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Tokyo

by Philip Greenspun, 2000



Kyu

Imperial Palace. Tokyo Tokyo is more a collection of villages than a city of 30 million. It sprawls but each neighborhood has a distinct character. Distances are vast and you should not try to visit more than two places per day.

Gardens in Tokyo are not as refined as those in Kyoto but they provide welcome oases of tranquility.

Shopping

Tokyo is home to the world's great shopping districts and department stores. Akihabara, the electronics district, has shops that sell nothing but mobile phone antennae. They also have multi-story home electronics stores broad enough to include $50 boom boxes and MP3 players along with $70,000 pairs of loudspeakers and $20,000 tube amplifiers (see http://philip.greenspun.com/materialism/stereo for an explanation of the high-end audio culture in the US). A department store will carry all types of food in the basement, clothing on the first few floors, books, pet food, hardware, lumber, and other items as you keep going up.

Getting Around

During the middle of the day, the subway and JR trains are the best only sure way of arriving on time. Traffic in Tokyo is heavy and unpredictable. The trains are frequent and punctual. Use the travel planner at www.businessinsightjapan.com to compute itineraries and fares for day trips.

Subway. Tokyo Subway. Tokyo Subway. Tokyo

Subway token collectors often maintain small Zen gardens or aquariums to beautify their stations...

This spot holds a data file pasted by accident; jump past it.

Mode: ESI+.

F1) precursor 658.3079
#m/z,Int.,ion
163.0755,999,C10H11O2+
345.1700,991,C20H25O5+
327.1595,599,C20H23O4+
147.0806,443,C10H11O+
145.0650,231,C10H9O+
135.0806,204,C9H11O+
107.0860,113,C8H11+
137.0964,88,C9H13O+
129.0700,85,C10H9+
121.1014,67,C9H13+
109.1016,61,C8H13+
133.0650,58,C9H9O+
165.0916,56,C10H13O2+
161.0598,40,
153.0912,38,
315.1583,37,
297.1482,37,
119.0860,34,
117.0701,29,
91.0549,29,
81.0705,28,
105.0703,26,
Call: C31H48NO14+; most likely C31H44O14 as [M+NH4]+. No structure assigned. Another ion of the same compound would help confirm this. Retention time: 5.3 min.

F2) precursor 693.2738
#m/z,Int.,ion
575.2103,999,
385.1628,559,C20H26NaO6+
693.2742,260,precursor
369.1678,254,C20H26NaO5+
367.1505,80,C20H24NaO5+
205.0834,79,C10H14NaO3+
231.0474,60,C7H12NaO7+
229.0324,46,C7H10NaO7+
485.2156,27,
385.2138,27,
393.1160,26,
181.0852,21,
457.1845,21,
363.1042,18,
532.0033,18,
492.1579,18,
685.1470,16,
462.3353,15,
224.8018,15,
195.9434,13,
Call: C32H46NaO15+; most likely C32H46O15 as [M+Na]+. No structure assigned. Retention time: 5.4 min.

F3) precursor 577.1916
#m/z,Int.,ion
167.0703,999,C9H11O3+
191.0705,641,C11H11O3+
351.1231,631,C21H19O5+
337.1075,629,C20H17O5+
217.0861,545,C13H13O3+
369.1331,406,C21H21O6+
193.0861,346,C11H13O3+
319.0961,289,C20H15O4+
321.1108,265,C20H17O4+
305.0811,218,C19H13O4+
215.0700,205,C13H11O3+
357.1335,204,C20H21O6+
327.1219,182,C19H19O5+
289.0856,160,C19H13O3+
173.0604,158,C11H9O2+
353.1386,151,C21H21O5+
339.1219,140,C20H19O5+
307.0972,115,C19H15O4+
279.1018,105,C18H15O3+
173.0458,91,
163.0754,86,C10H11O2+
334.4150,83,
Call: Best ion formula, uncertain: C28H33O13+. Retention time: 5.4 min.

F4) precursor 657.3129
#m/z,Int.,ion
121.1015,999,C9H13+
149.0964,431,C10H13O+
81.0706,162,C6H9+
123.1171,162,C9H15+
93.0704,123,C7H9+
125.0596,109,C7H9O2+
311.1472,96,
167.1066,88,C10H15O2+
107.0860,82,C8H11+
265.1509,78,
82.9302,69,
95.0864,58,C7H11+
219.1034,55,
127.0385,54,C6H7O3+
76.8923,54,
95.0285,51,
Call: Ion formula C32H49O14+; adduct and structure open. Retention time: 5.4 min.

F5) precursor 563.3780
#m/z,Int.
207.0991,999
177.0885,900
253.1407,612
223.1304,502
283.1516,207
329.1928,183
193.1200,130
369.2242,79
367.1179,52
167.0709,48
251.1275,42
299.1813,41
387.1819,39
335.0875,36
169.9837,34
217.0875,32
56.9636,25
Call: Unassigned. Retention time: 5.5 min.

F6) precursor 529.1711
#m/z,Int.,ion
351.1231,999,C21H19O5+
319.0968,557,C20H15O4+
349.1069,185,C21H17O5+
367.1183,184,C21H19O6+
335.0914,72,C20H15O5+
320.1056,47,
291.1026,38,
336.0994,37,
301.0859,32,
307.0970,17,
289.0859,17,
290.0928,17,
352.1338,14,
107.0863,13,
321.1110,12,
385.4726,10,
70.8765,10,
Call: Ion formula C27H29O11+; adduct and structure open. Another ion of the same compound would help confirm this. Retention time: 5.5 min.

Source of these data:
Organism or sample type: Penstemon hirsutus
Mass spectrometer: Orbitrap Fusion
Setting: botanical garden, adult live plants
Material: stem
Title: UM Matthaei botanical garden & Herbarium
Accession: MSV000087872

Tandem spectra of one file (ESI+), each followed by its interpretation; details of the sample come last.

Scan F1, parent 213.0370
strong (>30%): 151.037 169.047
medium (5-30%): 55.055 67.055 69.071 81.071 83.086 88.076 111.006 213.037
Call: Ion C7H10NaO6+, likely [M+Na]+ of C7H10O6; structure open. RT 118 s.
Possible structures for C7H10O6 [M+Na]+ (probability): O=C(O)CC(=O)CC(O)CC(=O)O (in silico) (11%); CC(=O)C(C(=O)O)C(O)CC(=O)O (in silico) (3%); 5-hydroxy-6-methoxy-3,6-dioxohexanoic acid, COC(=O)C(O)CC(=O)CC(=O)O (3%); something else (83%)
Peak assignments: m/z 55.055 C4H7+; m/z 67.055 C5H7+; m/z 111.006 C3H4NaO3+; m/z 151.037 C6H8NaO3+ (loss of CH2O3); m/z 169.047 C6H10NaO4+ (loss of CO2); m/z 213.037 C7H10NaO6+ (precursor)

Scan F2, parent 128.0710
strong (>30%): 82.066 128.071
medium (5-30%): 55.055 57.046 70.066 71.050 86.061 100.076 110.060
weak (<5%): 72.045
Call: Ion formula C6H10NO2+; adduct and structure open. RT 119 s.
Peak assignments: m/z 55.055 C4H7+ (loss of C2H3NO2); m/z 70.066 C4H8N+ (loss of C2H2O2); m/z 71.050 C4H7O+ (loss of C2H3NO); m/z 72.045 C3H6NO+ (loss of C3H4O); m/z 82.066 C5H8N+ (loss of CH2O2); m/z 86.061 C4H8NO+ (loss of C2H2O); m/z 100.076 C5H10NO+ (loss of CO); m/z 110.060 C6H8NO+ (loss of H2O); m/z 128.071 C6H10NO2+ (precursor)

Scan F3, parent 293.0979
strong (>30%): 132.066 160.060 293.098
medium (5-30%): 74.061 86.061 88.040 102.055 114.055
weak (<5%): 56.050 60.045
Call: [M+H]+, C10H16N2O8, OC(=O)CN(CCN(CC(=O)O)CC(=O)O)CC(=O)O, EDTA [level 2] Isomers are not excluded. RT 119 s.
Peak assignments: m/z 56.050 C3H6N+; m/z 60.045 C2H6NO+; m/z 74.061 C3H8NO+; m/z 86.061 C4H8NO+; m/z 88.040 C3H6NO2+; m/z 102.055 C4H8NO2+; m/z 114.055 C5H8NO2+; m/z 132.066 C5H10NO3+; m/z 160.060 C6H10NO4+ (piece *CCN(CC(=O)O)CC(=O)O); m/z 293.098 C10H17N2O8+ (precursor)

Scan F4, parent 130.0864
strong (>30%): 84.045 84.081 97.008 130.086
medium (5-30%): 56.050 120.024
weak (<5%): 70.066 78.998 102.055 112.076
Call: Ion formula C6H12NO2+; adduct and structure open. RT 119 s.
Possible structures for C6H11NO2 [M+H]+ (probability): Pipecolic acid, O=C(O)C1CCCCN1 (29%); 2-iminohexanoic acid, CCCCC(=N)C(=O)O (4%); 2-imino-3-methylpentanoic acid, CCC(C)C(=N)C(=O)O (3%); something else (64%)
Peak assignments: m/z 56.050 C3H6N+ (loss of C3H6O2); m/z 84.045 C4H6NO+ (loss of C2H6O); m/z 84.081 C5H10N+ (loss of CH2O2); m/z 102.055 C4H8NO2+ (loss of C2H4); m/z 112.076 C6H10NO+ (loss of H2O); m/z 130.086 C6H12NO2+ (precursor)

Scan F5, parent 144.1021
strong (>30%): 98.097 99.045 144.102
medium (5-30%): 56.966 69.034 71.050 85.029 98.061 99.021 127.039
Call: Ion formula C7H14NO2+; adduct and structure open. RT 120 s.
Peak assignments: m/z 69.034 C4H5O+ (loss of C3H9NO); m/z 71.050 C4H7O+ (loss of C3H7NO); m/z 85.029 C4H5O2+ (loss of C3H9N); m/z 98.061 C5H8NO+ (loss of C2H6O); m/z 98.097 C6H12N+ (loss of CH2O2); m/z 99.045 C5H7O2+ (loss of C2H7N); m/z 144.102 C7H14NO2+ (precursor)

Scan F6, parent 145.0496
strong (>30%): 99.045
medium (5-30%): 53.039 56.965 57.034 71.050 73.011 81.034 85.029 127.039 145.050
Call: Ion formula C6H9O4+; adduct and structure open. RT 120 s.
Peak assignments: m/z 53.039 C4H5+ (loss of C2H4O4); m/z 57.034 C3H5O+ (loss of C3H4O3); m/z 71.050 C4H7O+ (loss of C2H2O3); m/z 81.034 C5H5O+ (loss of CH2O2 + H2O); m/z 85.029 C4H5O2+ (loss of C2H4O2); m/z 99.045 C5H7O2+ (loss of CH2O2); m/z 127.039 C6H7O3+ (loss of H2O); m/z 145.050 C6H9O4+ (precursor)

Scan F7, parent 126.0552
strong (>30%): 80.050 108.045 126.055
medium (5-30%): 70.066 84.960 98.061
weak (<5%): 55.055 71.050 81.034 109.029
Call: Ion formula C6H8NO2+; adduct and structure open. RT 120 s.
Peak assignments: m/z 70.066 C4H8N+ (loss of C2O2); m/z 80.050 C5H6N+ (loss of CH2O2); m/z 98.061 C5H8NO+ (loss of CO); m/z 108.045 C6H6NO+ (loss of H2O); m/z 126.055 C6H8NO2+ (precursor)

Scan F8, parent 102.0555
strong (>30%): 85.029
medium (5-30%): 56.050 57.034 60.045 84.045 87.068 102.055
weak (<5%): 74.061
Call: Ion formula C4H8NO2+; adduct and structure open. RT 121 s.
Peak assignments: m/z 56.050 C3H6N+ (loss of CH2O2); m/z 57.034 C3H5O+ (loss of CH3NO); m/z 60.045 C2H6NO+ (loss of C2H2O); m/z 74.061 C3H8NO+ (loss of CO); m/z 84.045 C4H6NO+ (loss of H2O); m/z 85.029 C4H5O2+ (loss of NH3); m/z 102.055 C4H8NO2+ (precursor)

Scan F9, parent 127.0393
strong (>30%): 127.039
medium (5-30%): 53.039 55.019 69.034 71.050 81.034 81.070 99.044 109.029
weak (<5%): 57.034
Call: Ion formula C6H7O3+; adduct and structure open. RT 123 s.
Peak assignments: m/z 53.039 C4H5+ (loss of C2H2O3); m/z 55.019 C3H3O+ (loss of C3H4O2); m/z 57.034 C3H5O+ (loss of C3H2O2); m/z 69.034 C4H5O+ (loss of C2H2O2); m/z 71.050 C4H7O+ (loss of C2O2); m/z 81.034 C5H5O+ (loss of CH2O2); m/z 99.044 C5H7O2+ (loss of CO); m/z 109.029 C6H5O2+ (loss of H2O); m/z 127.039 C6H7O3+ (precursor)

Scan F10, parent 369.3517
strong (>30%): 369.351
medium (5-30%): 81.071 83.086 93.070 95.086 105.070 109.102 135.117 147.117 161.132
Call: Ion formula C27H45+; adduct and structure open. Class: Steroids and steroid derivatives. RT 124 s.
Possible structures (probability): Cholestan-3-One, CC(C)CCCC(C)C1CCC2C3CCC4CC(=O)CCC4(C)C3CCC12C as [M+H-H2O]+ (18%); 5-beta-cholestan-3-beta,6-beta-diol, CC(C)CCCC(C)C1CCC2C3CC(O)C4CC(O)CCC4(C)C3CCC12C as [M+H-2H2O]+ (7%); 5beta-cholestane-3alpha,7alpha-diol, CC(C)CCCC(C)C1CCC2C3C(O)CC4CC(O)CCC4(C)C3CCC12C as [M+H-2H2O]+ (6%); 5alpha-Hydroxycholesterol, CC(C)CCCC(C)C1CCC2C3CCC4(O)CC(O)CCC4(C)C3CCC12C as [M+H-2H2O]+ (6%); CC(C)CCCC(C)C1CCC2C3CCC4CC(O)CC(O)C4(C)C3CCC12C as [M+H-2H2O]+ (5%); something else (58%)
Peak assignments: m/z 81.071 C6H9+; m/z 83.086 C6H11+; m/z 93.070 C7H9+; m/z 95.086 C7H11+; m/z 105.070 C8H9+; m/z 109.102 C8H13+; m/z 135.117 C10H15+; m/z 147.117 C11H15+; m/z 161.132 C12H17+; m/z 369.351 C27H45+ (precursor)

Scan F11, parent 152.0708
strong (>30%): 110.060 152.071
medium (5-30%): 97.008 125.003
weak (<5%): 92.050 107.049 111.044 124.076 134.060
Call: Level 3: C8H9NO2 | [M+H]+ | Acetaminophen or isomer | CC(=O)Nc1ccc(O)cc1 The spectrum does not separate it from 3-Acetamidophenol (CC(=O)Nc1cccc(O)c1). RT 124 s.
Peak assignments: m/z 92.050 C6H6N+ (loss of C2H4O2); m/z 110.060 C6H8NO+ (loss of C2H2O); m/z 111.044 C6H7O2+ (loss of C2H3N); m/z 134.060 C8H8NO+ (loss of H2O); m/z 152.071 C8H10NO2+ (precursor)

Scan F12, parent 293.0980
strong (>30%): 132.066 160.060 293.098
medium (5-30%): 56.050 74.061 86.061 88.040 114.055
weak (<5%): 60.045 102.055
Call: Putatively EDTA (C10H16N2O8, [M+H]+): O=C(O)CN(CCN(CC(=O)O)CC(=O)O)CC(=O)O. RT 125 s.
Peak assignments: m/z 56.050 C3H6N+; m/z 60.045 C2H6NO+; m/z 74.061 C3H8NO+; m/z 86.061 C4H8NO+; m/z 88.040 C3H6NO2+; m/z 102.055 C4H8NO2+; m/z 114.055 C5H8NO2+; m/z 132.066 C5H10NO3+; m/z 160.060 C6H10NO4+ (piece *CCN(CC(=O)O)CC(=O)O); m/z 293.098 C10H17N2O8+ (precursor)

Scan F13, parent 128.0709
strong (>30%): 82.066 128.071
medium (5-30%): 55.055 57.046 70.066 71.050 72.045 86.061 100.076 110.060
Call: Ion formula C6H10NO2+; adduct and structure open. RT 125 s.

Zen garden in Tokyo subway station

Where to Stay

Edo stroll garden at New Otani Hotel. Tokyo Quite a few hotels in Tokyo have in-room Ethernet access to the Internet. Expensive, isolated amidst the concrete towers of West Shinjuku, and free of character, the executive floors at the Tokyo Hilton nonetheless have a no-excuses T1 line out the back. Check hilton.com for more info. The most lively part of the city is Shibuya, which has a bunch of hotels, some with in-room Internet. The New Otani Hotel is a dreadful 60s concrete tower built around a lovely 400-year-old stroll garden with waterfalls and beautiful koi. Prices and service standards are high. Photo.net readers report that the rooms include 10base-T jacks for high-speed Internet connectivity.

Readers' Comments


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david potter , March 01, 2001; 01:41 P.M.

Other ideas regarding where to stay in and around Tokyo:

Odaiba is a futuristic business park & shopping area directly across the bay from Tokyo. Not only does it feature spectacular modern architecture and a wide variety of family activities, but a magnificent view of the bay, Tokyo skyline, Rainbow bridge and (on a clear day) Mt. Fuji. It lacks the charm of Tokyo, but amply replaces it with excitement and modern beauty on a grand scale. It sports many places to stay, including the hotel Nikko and the Pacific Grand Meridian (among others). Hotels in this area will be pricy. A short (15 minute) train ride or ferry ride to east Tokyo.

I love Southwest Tokyo, (Shibuya, Gotanda, Naka-meguro, Ebisu, Daikanyama). Arguably more western than some of the eastern neighborhoods, they are alive with excitement and energy and offer some of the finest Tokyo has to offer. The Westin in Ebisu is wonderful. Any of the fine hotels in Shinjuku are just 10 minutes away by train.

Shinagawa and Takanawa have a wide selection of fine hotels just a block from the Yamanote line, making it a good spot to stay if you want sample a lot of Tokyo. With good train and subway access, you'll be just a short ride from SW Tokyo or downtown. Tanakawa and Shirokanedai - quiet little residential neighborhoods - are nearby. Look for the Takanawa Prince, New Takanawa Prince or Pacific Meridian.